The 25th Sylvester O Halloran Perioperative Scientific Symposium, University Hospital Limerick. Robotic Surgery demonstration. Yanek Low, da Vinci Xi Surgical Systems and Mr David Boucher Hayes, Galway Clinic. Photo: Keith Wiseman
The Sylvester O Halloran Perioperative Scientific Symposium is being held in Limerick from 2nd to 4th March. This is the 25th anniversary of the meeting which has broadened its focus to the entire perioperative context in the past three years. The annual event is now the single largest national perioperative surgical meeting and is hosted by the Departments of Surgery, Anaesthesia, Nursing in conjunction with the Perioperative Directorate at ULHG and the Graduate Entry Medical School, University of Limerick.
Over 500 people attended the 25th-anniversary symposium, which features approximately 300 presentations and national and international research papers. There are several awards for presenters which include the Sylvester O Halloran Prize and the prestigious ASGBI International paper award. The top three presentations are invited to deliver a presentation at the Annual Congress of the ASGBI.
The first day of the Sylvester O Halloran meeting is particularly special as it includes the inaugural Irish course on robotic surgery which is being coordinated by Mr Colin Peirce. The course has attracted a considerable amount of national and international interest.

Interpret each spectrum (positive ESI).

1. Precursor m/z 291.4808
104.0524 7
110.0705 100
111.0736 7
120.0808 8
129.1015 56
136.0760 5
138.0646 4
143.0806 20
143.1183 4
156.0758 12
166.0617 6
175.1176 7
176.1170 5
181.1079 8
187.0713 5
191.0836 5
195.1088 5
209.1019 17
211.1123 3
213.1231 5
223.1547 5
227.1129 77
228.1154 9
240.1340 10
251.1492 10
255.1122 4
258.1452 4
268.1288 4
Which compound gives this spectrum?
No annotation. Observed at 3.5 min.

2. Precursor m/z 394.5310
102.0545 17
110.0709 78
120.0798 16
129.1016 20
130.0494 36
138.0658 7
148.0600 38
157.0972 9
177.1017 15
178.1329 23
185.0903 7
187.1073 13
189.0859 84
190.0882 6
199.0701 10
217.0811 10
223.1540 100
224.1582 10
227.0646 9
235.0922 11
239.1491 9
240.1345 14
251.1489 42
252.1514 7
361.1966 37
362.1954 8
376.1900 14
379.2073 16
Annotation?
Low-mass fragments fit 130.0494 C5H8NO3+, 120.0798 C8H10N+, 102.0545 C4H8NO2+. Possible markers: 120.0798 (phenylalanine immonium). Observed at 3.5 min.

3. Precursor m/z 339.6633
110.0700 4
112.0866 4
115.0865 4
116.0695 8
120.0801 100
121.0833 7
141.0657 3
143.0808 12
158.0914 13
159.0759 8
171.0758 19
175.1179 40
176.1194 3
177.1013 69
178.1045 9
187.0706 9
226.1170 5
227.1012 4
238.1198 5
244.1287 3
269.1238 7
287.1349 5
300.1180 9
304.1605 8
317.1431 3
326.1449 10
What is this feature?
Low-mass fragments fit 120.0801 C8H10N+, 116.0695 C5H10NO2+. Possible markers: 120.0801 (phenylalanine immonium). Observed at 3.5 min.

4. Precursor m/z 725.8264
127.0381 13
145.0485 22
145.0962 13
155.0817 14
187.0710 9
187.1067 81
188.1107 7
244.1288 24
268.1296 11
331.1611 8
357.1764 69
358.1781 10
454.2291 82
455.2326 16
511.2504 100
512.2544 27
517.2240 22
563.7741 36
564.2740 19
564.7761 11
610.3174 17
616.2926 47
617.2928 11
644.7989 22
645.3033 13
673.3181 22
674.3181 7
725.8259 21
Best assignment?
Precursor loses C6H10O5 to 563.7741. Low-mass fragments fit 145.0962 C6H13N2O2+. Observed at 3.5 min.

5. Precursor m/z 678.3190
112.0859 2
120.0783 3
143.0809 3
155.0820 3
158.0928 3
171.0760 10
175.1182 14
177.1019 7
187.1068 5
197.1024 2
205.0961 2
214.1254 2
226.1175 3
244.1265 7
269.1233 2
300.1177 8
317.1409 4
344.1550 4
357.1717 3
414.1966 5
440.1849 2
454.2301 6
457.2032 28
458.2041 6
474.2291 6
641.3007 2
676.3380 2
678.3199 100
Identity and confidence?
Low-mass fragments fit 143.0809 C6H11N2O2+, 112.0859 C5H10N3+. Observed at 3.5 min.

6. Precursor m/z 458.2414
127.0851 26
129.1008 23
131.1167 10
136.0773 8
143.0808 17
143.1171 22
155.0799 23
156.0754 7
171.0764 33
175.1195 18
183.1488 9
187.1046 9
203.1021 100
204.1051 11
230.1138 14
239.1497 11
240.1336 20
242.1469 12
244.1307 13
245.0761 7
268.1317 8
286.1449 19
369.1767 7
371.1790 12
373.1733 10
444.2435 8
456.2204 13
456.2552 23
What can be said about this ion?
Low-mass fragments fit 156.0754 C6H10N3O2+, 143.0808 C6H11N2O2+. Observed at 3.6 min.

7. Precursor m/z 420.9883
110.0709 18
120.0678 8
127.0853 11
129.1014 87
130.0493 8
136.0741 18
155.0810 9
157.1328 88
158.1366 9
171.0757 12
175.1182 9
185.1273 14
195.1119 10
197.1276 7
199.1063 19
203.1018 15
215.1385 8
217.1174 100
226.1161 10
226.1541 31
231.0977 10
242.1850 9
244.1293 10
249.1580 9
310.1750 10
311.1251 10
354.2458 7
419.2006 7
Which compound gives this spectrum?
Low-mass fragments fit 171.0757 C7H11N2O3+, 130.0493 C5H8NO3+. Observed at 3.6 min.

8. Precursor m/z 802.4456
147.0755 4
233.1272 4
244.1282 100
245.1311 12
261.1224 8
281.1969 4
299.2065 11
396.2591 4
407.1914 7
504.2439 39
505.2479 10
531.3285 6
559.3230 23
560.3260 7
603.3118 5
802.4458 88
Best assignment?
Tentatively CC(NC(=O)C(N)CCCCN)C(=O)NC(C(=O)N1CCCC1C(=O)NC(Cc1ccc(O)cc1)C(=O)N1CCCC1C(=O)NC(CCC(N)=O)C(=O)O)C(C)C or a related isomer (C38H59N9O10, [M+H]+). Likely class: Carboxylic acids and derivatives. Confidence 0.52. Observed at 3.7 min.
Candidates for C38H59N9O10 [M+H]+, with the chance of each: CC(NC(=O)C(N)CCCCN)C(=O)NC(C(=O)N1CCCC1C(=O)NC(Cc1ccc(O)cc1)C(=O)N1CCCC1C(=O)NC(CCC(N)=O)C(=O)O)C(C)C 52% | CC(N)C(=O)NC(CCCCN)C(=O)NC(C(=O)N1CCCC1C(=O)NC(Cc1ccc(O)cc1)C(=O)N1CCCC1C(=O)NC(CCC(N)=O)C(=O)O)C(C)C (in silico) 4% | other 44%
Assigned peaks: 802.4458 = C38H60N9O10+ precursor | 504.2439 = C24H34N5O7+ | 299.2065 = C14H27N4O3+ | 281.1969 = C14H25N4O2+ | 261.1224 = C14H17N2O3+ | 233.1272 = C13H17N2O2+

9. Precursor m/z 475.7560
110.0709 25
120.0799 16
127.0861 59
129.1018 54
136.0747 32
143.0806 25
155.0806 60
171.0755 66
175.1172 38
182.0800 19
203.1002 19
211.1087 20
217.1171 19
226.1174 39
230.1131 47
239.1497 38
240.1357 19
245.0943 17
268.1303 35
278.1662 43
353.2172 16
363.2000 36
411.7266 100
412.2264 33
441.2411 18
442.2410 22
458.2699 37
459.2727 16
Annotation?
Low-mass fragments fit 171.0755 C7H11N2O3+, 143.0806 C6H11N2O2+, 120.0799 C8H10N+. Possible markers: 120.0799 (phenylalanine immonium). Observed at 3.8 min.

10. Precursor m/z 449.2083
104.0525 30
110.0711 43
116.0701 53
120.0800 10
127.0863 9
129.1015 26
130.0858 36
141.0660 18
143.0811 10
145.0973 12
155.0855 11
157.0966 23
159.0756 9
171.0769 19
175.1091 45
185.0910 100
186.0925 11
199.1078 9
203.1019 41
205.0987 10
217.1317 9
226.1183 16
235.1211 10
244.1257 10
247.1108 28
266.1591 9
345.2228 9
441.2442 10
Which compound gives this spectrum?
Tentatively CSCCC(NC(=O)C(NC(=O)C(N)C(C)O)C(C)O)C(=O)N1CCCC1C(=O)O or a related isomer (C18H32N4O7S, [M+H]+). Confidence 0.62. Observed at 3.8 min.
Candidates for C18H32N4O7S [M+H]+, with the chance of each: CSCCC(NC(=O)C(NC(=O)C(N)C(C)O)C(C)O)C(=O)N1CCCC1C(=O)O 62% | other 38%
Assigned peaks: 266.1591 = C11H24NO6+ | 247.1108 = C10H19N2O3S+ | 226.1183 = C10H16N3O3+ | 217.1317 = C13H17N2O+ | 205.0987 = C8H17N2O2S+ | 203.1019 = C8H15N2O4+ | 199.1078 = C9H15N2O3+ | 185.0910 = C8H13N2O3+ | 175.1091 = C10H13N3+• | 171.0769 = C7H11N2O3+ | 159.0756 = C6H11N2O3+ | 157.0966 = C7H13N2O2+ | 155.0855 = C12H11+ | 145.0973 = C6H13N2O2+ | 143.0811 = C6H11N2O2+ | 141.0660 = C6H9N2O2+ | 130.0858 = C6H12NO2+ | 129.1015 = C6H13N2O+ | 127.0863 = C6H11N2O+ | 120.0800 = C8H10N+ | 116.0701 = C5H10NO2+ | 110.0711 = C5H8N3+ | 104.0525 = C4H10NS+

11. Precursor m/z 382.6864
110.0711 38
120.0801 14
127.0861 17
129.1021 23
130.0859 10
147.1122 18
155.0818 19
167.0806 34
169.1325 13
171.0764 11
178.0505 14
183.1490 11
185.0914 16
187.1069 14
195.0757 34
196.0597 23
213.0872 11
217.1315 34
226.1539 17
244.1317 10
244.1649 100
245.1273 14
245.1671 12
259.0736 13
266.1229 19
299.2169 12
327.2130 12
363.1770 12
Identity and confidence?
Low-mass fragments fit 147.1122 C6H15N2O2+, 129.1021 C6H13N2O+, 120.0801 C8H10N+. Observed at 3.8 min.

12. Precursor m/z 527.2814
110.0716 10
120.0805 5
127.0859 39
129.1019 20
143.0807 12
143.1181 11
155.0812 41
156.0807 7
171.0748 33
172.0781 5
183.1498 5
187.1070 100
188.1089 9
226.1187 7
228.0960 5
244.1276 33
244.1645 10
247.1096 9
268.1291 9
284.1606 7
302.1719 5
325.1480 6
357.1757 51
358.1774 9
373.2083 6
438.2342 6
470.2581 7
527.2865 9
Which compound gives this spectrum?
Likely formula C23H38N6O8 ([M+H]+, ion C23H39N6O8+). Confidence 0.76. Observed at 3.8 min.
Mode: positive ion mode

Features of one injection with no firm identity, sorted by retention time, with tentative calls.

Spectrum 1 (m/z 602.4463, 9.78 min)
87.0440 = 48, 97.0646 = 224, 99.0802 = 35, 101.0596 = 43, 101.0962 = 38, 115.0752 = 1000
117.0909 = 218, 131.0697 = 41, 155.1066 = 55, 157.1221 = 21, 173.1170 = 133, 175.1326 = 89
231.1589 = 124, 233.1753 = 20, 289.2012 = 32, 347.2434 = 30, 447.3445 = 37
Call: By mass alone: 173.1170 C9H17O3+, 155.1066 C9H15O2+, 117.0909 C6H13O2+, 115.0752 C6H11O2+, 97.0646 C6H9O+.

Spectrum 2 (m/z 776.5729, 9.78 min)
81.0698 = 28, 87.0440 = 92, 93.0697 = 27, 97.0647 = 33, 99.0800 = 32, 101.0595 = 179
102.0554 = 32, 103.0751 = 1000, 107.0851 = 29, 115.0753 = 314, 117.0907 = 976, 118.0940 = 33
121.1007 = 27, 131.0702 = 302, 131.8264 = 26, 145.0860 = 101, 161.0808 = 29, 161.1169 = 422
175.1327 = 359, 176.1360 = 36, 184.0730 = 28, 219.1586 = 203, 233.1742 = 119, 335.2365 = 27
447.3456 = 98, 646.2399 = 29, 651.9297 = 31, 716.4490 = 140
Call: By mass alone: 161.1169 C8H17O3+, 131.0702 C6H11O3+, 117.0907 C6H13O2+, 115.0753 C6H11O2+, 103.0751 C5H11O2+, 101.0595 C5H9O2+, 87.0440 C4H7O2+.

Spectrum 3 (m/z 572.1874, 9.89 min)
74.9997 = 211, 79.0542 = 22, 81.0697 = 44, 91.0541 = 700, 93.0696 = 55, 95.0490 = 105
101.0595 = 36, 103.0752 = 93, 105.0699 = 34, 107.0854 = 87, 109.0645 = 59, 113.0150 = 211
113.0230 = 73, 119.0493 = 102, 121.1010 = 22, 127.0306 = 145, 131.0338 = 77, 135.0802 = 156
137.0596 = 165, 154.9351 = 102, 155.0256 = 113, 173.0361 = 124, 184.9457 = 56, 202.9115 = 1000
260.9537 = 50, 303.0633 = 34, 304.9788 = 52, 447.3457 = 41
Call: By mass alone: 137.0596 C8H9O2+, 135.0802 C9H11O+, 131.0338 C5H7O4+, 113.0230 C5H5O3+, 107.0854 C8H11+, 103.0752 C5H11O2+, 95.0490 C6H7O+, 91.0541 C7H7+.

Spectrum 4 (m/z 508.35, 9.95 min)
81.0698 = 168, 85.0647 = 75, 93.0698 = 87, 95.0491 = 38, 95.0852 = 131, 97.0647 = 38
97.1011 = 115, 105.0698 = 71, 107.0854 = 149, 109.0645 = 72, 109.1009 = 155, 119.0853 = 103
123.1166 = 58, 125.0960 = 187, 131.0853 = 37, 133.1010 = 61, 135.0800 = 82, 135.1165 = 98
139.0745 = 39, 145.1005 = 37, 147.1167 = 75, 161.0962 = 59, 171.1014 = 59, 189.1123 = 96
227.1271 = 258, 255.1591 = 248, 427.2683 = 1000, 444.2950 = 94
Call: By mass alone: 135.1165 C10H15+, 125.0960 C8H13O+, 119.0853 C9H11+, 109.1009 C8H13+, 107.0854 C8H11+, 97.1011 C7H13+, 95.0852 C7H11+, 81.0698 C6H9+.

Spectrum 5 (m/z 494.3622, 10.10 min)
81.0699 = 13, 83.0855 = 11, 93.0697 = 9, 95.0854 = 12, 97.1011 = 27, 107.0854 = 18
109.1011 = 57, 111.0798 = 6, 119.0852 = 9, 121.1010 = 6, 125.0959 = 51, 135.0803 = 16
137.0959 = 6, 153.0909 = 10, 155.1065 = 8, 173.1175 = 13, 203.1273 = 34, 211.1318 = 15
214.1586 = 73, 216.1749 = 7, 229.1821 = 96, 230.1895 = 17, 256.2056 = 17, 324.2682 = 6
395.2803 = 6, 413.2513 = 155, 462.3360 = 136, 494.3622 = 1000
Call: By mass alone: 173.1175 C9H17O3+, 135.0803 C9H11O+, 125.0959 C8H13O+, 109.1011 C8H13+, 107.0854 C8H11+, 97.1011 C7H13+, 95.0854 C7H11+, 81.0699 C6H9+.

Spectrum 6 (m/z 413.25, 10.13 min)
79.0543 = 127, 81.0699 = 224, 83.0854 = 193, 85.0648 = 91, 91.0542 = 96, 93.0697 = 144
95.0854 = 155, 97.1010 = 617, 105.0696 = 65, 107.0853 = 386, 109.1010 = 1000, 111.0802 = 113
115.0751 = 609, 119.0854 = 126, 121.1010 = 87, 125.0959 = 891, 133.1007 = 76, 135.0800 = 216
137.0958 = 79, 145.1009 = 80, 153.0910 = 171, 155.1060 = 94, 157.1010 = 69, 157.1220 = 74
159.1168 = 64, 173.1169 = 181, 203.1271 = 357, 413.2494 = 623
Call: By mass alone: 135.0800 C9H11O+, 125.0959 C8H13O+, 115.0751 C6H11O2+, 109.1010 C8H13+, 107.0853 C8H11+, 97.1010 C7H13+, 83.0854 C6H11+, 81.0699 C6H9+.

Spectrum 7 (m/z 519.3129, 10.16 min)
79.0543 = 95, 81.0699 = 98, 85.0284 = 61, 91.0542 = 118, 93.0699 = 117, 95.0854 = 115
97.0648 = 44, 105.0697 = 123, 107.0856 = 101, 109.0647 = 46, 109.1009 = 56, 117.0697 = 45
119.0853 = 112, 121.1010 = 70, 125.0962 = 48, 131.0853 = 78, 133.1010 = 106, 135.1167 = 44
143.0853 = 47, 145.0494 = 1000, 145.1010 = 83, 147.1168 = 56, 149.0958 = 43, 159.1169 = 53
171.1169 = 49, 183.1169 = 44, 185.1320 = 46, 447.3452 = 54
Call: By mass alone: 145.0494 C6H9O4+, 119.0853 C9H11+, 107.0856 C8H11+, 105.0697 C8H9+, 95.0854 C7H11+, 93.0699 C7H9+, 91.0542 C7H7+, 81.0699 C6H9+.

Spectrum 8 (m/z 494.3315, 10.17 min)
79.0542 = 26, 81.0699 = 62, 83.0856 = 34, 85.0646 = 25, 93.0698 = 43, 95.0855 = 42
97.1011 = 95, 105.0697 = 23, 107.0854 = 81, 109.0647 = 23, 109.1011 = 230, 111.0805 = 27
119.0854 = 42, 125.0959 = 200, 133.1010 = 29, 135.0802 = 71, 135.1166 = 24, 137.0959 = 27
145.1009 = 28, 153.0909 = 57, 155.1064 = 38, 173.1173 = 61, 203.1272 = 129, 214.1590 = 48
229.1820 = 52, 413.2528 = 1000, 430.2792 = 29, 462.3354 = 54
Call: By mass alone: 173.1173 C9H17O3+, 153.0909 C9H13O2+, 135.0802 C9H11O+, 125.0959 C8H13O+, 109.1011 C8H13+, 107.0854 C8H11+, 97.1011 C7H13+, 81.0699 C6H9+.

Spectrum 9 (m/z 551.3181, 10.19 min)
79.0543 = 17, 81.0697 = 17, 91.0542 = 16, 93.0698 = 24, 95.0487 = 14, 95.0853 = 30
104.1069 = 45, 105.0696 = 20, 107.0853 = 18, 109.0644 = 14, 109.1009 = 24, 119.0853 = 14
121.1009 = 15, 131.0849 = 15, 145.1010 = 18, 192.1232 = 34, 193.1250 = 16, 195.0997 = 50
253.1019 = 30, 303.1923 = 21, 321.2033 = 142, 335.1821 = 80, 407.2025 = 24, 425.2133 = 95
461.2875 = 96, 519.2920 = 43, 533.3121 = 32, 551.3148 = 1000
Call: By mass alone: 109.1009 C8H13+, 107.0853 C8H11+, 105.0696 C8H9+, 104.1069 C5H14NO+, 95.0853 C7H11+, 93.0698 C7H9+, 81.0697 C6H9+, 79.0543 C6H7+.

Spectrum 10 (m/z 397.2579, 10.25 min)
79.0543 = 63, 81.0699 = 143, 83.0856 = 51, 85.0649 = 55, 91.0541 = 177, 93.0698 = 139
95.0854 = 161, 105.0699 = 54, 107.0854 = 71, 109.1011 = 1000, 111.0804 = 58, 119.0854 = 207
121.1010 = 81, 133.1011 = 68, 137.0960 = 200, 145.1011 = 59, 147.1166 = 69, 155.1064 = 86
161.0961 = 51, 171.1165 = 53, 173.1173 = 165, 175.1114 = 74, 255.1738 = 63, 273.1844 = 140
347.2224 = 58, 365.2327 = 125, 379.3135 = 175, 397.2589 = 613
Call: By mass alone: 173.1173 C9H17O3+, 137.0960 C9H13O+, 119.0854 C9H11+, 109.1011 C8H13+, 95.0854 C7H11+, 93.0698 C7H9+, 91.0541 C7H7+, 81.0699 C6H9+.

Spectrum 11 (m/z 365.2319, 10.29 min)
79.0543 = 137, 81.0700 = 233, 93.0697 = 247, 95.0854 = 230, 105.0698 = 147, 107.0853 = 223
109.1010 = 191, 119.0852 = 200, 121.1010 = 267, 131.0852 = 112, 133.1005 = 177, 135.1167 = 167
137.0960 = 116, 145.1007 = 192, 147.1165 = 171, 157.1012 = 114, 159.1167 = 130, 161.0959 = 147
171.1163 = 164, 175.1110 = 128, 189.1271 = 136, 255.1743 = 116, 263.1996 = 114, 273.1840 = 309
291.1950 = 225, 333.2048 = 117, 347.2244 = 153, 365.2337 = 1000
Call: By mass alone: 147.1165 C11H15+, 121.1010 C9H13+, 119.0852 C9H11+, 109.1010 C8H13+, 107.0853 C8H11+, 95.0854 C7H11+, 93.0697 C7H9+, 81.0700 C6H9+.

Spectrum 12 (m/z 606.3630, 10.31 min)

Mr Tony Moloney and Mr Eamon Kavanagh hosted the Annual Vascular Surgical Course which is held in conjunction with the Irish Vascular Society.
Mr Subhasis Giri – who recently pioneered Robotic partial nephrectomy, radical nephrectomy and robotic adrenalectomy in Ireland – hosted a video session dedicated to emerging platforms in surgery.
The first day finished with an invited lecture by Dr Mariana Berho, world renowned pathologist from the Cleveland Clinic, Florida, who discussed the challenges faced by the pathologist with the introduction of new surgical strategies in managing rectal cancer.
The venue for the first day of the Sylvester O Halloran meeting is the newly opened Clinical Education and Research Centre (CERC) Building at University Hospital Limerick (UHL), a €12.75 million project jointly developed by the University of Limerick and UL Hospitals Group.